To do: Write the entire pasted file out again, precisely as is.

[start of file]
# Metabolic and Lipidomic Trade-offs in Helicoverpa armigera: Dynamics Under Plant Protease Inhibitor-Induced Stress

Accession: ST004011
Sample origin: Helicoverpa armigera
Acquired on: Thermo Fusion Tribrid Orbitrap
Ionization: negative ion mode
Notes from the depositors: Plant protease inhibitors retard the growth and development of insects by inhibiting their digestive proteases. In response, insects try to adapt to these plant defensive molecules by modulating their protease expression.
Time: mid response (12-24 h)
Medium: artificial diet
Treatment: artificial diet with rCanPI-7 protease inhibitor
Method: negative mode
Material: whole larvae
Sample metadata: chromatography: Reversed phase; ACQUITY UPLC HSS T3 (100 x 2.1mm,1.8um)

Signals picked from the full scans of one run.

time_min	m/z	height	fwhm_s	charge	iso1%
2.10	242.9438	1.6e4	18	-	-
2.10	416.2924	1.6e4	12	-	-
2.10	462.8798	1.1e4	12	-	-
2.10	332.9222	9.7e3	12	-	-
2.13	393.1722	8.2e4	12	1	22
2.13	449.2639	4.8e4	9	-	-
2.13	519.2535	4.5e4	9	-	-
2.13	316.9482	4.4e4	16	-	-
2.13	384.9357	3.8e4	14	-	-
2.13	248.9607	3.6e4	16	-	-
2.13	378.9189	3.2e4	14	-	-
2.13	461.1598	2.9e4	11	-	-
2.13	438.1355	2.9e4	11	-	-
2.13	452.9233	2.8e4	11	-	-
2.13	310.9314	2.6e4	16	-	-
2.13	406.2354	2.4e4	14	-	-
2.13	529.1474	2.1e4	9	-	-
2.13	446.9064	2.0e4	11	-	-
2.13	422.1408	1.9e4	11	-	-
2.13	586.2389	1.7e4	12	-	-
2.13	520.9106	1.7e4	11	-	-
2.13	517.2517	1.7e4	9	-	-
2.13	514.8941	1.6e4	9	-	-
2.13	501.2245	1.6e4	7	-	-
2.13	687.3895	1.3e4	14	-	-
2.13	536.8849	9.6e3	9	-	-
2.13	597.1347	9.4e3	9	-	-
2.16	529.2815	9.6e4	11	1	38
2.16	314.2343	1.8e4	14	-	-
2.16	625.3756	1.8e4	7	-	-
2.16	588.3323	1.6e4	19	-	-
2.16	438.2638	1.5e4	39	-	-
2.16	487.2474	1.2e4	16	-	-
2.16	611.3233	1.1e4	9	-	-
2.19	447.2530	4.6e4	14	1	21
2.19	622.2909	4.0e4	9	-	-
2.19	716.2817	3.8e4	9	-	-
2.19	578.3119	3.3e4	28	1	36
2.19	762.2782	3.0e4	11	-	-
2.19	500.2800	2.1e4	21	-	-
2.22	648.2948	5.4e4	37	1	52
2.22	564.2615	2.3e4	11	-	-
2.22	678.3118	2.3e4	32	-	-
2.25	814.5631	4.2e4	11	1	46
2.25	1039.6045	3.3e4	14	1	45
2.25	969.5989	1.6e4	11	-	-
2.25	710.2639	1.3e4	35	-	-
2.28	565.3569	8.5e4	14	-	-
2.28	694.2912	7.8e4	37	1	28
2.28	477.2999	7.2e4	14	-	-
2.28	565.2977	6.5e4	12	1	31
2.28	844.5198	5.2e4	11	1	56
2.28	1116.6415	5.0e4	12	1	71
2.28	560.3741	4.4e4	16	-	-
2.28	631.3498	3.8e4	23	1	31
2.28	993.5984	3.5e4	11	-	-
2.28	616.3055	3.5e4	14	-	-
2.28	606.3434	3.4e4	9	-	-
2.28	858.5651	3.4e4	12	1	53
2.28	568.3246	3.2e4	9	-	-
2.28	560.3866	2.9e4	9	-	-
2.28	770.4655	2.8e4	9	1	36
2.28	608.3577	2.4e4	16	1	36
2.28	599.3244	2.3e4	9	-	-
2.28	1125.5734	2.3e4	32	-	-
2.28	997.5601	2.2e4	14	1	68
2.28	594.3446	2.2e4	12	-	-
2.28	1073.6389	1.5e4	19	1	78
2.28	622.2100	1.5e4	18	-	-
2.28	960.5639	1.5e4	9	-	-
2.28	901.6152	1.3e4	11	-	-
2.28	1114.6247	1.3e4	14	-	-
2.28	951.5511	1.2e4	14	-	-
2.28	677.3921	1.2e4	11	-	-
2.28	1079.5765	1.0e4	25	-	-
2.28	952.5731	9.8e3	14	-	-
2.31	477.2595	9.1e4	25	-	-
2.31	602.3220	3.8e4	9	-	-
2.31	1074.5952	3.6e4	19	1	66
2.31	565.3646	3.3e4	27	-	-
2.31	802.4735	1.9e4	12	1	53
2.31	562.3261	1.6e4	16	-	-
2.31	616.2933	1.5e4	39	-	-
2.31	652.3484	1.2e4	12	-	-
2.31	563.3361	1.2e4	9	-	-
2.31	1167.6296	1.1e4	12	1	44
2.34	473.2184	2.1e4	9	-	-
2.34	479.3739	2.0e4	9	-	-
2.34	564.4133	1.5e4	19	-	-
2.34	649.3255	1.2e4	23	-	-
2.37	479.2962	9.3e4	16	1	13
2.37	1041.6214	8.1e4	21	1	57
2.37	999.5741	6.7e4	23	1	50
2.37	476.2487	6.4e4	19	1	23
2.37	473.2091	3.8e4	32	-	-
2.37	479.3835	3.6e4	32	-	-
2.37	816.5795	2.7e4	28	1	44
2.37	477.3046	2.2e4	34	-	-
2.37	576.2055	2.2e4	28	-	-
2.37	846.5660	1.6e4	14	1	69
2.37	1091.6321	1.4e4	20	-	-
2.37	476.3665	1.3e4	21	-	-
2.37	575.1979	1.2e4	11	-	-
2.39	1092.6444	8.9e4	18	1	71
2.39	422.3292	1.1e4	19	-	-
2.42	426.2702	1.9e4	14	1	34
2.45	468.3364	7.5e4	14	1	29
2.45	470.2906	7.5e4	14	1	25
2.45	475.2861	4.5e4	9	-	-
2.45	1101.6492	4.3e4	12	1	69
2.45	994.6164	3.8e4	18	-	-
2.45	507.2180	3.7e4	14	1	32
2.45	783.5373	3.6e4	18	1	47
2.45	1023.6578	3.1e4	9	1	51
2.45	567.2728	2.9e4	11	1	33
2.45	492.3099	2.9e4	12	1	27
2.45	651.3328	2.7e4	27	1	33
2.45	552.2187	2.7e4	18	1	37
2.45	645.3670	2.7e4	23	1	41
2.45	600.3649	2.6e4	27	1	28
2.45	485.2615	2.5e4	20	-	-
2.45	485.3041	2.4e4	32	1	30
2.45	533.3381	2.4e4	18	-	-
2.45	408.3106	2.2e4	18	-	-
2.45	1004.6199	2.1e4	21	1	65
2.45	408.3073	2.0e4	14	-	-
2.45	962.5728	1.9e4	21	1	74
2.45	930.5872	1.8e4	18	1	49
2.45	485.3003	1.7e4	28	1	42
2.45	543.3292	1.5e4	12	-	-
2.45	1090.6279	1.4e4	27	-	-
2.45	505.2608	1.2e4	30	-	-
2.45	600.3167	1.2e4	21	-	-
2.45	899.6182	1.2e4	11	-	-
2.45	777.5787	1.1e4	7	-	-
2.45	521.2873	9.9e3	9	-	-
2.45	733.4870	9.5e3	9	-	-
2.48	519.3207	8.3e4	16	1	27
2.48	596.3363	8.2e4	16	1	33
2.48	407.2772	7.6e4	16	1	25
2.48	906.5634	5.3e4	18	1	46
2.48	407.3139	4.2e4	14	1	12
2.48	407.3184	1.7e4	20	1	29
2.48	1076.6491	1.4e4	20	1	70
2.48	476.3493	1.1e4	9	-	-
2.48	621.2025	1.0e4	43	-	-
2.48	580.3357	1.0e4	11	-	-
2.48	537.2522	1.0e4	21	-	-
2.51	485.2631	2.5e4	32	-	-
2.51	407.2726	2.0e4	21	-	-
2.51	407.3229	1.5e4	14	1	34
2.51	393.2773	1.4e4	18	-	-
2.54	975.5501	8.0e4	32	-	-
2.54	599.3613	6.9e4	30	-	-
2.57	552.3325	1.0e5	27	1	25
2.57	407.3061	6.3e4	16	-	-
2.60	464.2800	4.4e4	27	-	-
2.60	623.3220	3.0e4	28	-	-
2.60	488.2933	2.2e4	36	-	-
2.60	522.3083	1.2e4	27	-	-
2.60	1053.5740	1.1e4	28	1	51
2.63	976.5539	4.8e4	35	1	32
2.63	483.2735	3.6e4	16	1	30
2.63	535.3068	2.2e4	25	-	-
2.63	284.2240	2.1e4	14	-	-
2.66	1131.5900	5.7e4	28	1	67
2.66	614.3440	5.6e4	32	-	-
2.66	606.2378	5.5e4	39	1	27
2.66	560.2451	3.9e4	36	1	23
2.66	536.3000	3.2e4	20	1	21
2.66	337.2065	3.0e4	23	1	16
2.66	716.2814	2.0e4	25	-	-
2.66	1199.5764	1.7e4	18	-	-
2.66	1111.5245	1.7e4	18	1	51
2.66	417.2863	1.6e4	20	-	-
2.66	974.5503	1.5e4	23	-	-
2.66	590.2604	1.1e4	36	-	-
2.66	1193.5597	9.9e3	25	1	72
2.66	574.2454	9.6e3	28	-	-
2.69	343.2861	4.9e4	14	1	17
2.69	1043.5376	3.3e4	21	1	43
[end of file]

# Metabolic and Lipidomic Trade-offs in Helicoverpa armigera: Dynamics Under Plant Protease Inhibitor-Induced Stress

Accession: ST004011
Sample origin: Helicoverpa armigera
Acquired on: Thermo Fusion Tribrid Orbitrap
Ionization: negative ion mode
Notes from the depositors: Plant protease inhibitors retard the growth and development of insects by inhibiting their digestive proteases. In response, insects try to adapt to these plant defensive molecules by modulating their protease expression.
Time: mid response (12-24 h)
Medium: artificial diet
Treatment: artificial diet with rCanPI-7 protease inhibitor
Method: negative mode
Material: whole larvae
Sample metadata: chromatography: Reversed phase; ACQUITY UPLC HSS T3 (100 x 2.1mm,1.8um)

Signals picked from the full scans of one run.

time_min	m/z	height	fwhm_s	charge	iso1%
2.10	242.9438	1.6e4	18	-	-
2.10	416.2924	1.6e4	12	-	-
2.10	462.8798	1.1e4	12	-	-
2.10	332.9222	9.7e3	12	-	-
2.13	393.1722	8.2e4	12	1	22
2.13	449.2639	4.8e4	9	-	-
2.13	519.2535	4.5e4	9	-	-
2.13	316.9482	4.4e4	16	-	-
2.13	384.9357	3.8e4	14	-	-
2.13	248.9607	3.6e4	16	-	-
2.13	378.9189	3.2e4	14	-	-
2.13	461.1598	2.9e4	11	-	-
2.13	438.1355	2.9e4	11	-	-
2.13	452.9233	2.8e4	11	-	-
2.13	310.9314	2.6e4	16	-	-
2.13	406.2354	2.4e4	14	-	-
2.13	529.1474	2.1e4	9	-	-
2.13	446.9064	2.0e4	11	-	-
2.13	422.1408	1.9e4	11	-	-
2.13	586.2389	1.7e4	12	-	-
2.13	520.9106	1.7e4	11	-	-
2.13	517.2517	1.7e4	9	-	-
2.13	514.8941	1.6e4	9	-	-
2.13	501.2245	1.6e4	7	-	-
2.13	687.3895	1.3e4	14	-	-
2.13	536.8849	9.6e3	9	-	-
2.13	597.1347	9.4e3	9	-	-
2.16	529.2815	9.6e4	11	1	38
2.16	314.2343	1.8e4	14	-	-
2.16	625.3756	1.8e4	7	-	-
2.16	588.3323	1.6e4	19	-	-
2.16	438.2638	1.5e4	39	-	-
2.16	487.2474	1.2e4	16	-	-
2.16	611.3233	1.1e4	9	-	-
2.19	447.2530	4.6e4	14	1	21
2.19	622.2909	4.0e4	9	-	-
2.19	716.2817	3.8e4	9	-	-
2.19	578.3119	3.3e4	28	1	36
2.19	762.2782	3.0e4	11	-	-
2.19	500.2800	2.1e4	21	-	-
2.22	648.2948	5.4e4	37	1	52
2.22	564.2615	2.3e4	11	-	-
2.22	678.3118	2.3e4	32	-	-
2.25	814.5631	4.2e4	11	1	46
2.25	1039.6045	3.3e4	14	1	45
2.25	969.5989	1.6e4	11	-	-
2.25	710.2639	1.3e4	35	-	-
2.28	565.3569	8.5e4	14	-	-
2.28	694.2912	7.8e4	37	1	28
2.28	477.2999	7.2e4	14	-	-
2.28	565.2977	6.5e4	12	1	31
2.28	844.5198	5.2e4	11	1	56
2.28	1116.6415	5.0e4	12	1	71
2.28	560.3741	4.4e4	16	-	-
2.28	631.3498	3.8e4	23	1	31
2.28	993.5984	3.5e4	11	-	-
2.28	616.3055	3.5e4	14	-	-
2.28	606.3434	3.4e4	9	-	-
2.28	858.5651	3.4e4	12	1	53
2.28	568.3246	3.2e4	9	-	-
2.28	560.3866	2.9e4	9	-	-
2.28	770.4655	2.8e4	9	1	36
2.28	608.3577	2.4e4	16	1	36
2.28	599.3244	2.3e4	9	-	-
2.28	1125.5734	2.3e4	32	-	-
2.28	997.5601	2.2e4	14	1	68
2.28	594.3446	2.2e4	12	-	-
2.28	1073.6389	1.5e4	19	1	78
2.28	622.2100	1.5e4	18	-	-
2.28	960.5639	1.5e4	9	-	-
2.28	901.6152	1.3e4	11	-	-
2.28	1114.6247	1.3e4	14	-	-
2.28	951.5511	1.2e4	14	-	-
2.28	677.3921	1.2e4	11	-	-
2.28	1079.5765	1.0e4	25	-	-
2.28	952.5731	9.8e3	14	-	-
2.31	477.2595	9.1e4	25	-	-
2.31	602.3220	3.8e4	9	-	-
2.31	1074.5952	3.6e4	19	1	66
2.31	565.3646	3.3e4	27	-	-
2.31	802.4735	1.9e4	12	1	53
2.31	562.3261	1.6e4	16	-	-
2.31	616.2933	1.5e4	39	-	-
2.31	652.3484	1.2e4	12	-	-
2.31	563.3361	1.2e4	9	-	-
2.31	1167.6296	1.1e4	12	1	44
2.34	473.2184	2.1e4	9	-	-
2.34	479.3739	2.0e4	9	-	-
2.34	564.4133	1.5e4	19	-	-
2.34	649.3255	1.2e4	23	-	-
2.37	479.2962	9.3e4	16	1	13
2.37	1041.6214	8.1e4	21	1	57
2.37	999.5741	6.7e4	23	1	50
2.37	476.2487	6.4e4	19	1	23
2.37	473.2091	3.8e4	32	-	-
2.37	479.3835	3.6e4	32	-	-
2.37	816.5795	2.7e4	28	1	44
2.37	477.3046	2.2e4	34	-	-
2.37	576.2055	2.2e4	28	-	-
2.37	846.5660	1.6e4	14	1	69
2.37	1091.6321	1.4e4	20	-	-
2.37	476.3665	1.3e4	21	-	-
2.37	575.1979	1.2e4	11	-	-
2.39	1092.6444	8.9e4	18	1	71
2.39	422.3292	1.1e4	19	-	-
2.42	426.2702	1.9e4	14	1	34
2.45	468.3364	7.5e4	14	1	29
2.45	470.2906	7.5e4	14	1	25
2.45	475.2861	4.5e4	9	-	-
2.45	1101.6492	4.3e4	12	1	69
2.45	994.6164	3.8e4	18	-	-
2.45	507.2180	3.7e4	14	1	32
2.45	783.5373	3.6e4	18	1	47
2.45	1023.6578	3.1e4	9	1	51
2.45	567.2728	2.9e4	11	1	33
2.45	492.3099	2.9e4	12	1	27
2.45	651.3328	2.7e4	27	1	33
2.45	552.2187	2.7e4	18	1	37
2.45	645.3670	2.7e4	23	1	41
2.45	600.3649	2.6e4	27	1	28
2.45	485.2615	2.5e4	20	-	-
2.45	485.3041	2.4e4	32	1	30
2.45	533.3381	2.4e4	18	-	-
2.45	408.3106	2.2e4	18	-	-
2.45	1004.6199	2.1e4	21	1	65
2.45	408.3073	2.0e4	14	-	-
2.45	962.5728	1.9e4	21	1	74
2.45	930.5872	1.8e4	18	1	49
2.45	485.3003	1.7e4	28	1	42
2.45	543.3292	1.5e4	12	-	-
2.45	1090.6279	1.4e4	27	-	-
2.45	505.2608	1.2e4	30	-	-
2.45	600.3167	1.2e4	21	-	-
2.45	899.6182	1.2e4	11	-	-
2.45	777.5787	1.1e4	7	-	-
2.45	521.2873	9.9e3	9	-	-
2.45	733.4870	9.5e3	9	-	-
2.48	519.3207	8.3e4	16	1	27
2.48	596.3363	8.2e4	16	1	33
2.48	407.2772	7.6e4	16	1	25
2.48	906.5634	5.3e4	18	1	46
2.48	407.3139	4.2e4	14	1	12
2.48	407.3184	1.7e4	20	1	29
2.48	1076.6491	1.4e4	20	1	70
2.48	476.3493	1.1e4	9	-	-
2.48	621.2025	1.0e4	43	-	-
2.48	580.3357	1.0e4	11	-	-
2.48	537.2522	1.0e4	21	-	-
2.51	485.2631	2.5e4	32	-	-
2.51	407.2726	2.0e4	21	-	-
2.51	407.3229	1.5e4	14	1	34
2.51	393.2773	1.4e4	18	-	-
2.54	975.5501	8.0e4	32	-	-
2.54	599.3613	6.9e4	30	-	-
2.57	552.3325	1.0e5	27	1	25
2.57	407.3061	6.3e4	16	-	-
2.60	464.2800	4.4e4	27	-	-
2.60	623.3220	3.0e4	28	-	-
2.60	488.2933	2.2e4	36	-	-
2.60	522.3083	1.2e4	27	-	-
2.60	1053.5740	1.1e4	28	1	51
2.63	976.5539	4.8e4	35	1	32
2.63	483.2735	3.6e4	16	1	30
2.63	535.3068	2.2e4	25	-	-
2.63	284.2240	2.1e4	14	-	-
2.66	1131.5900	5.7e4	28	1	67
2.66	614.3440	5.6e4	32	-	-
2.66	606.2378	5.5e4	39	1	27
2.66	560.2451	3.9e4	36	1	23
2.66	536.3000	3.2e4	20	1	21
2.66	337.2065	3.0e4	23	1	16
2.66	716.2814	2.0e4	25	-	-
2.66	1199.5764	1.7e4	18	-	-
2.66	1111.5245	1.7e4	18	1	51
2.66	417.2863	1.6e4	20	-	-
2.66	974.5503	1.5e4	23	-	-
2.66	590.2604	1.1e4	36	-	-
2.66	1193.5597	9.9e3	25	1	72
2.66	574.2454	9.6e3	28	-	-
2.69	343.2861	4.9e4	14	1	17
2.69	1043.5376	3.3e4	21	1	43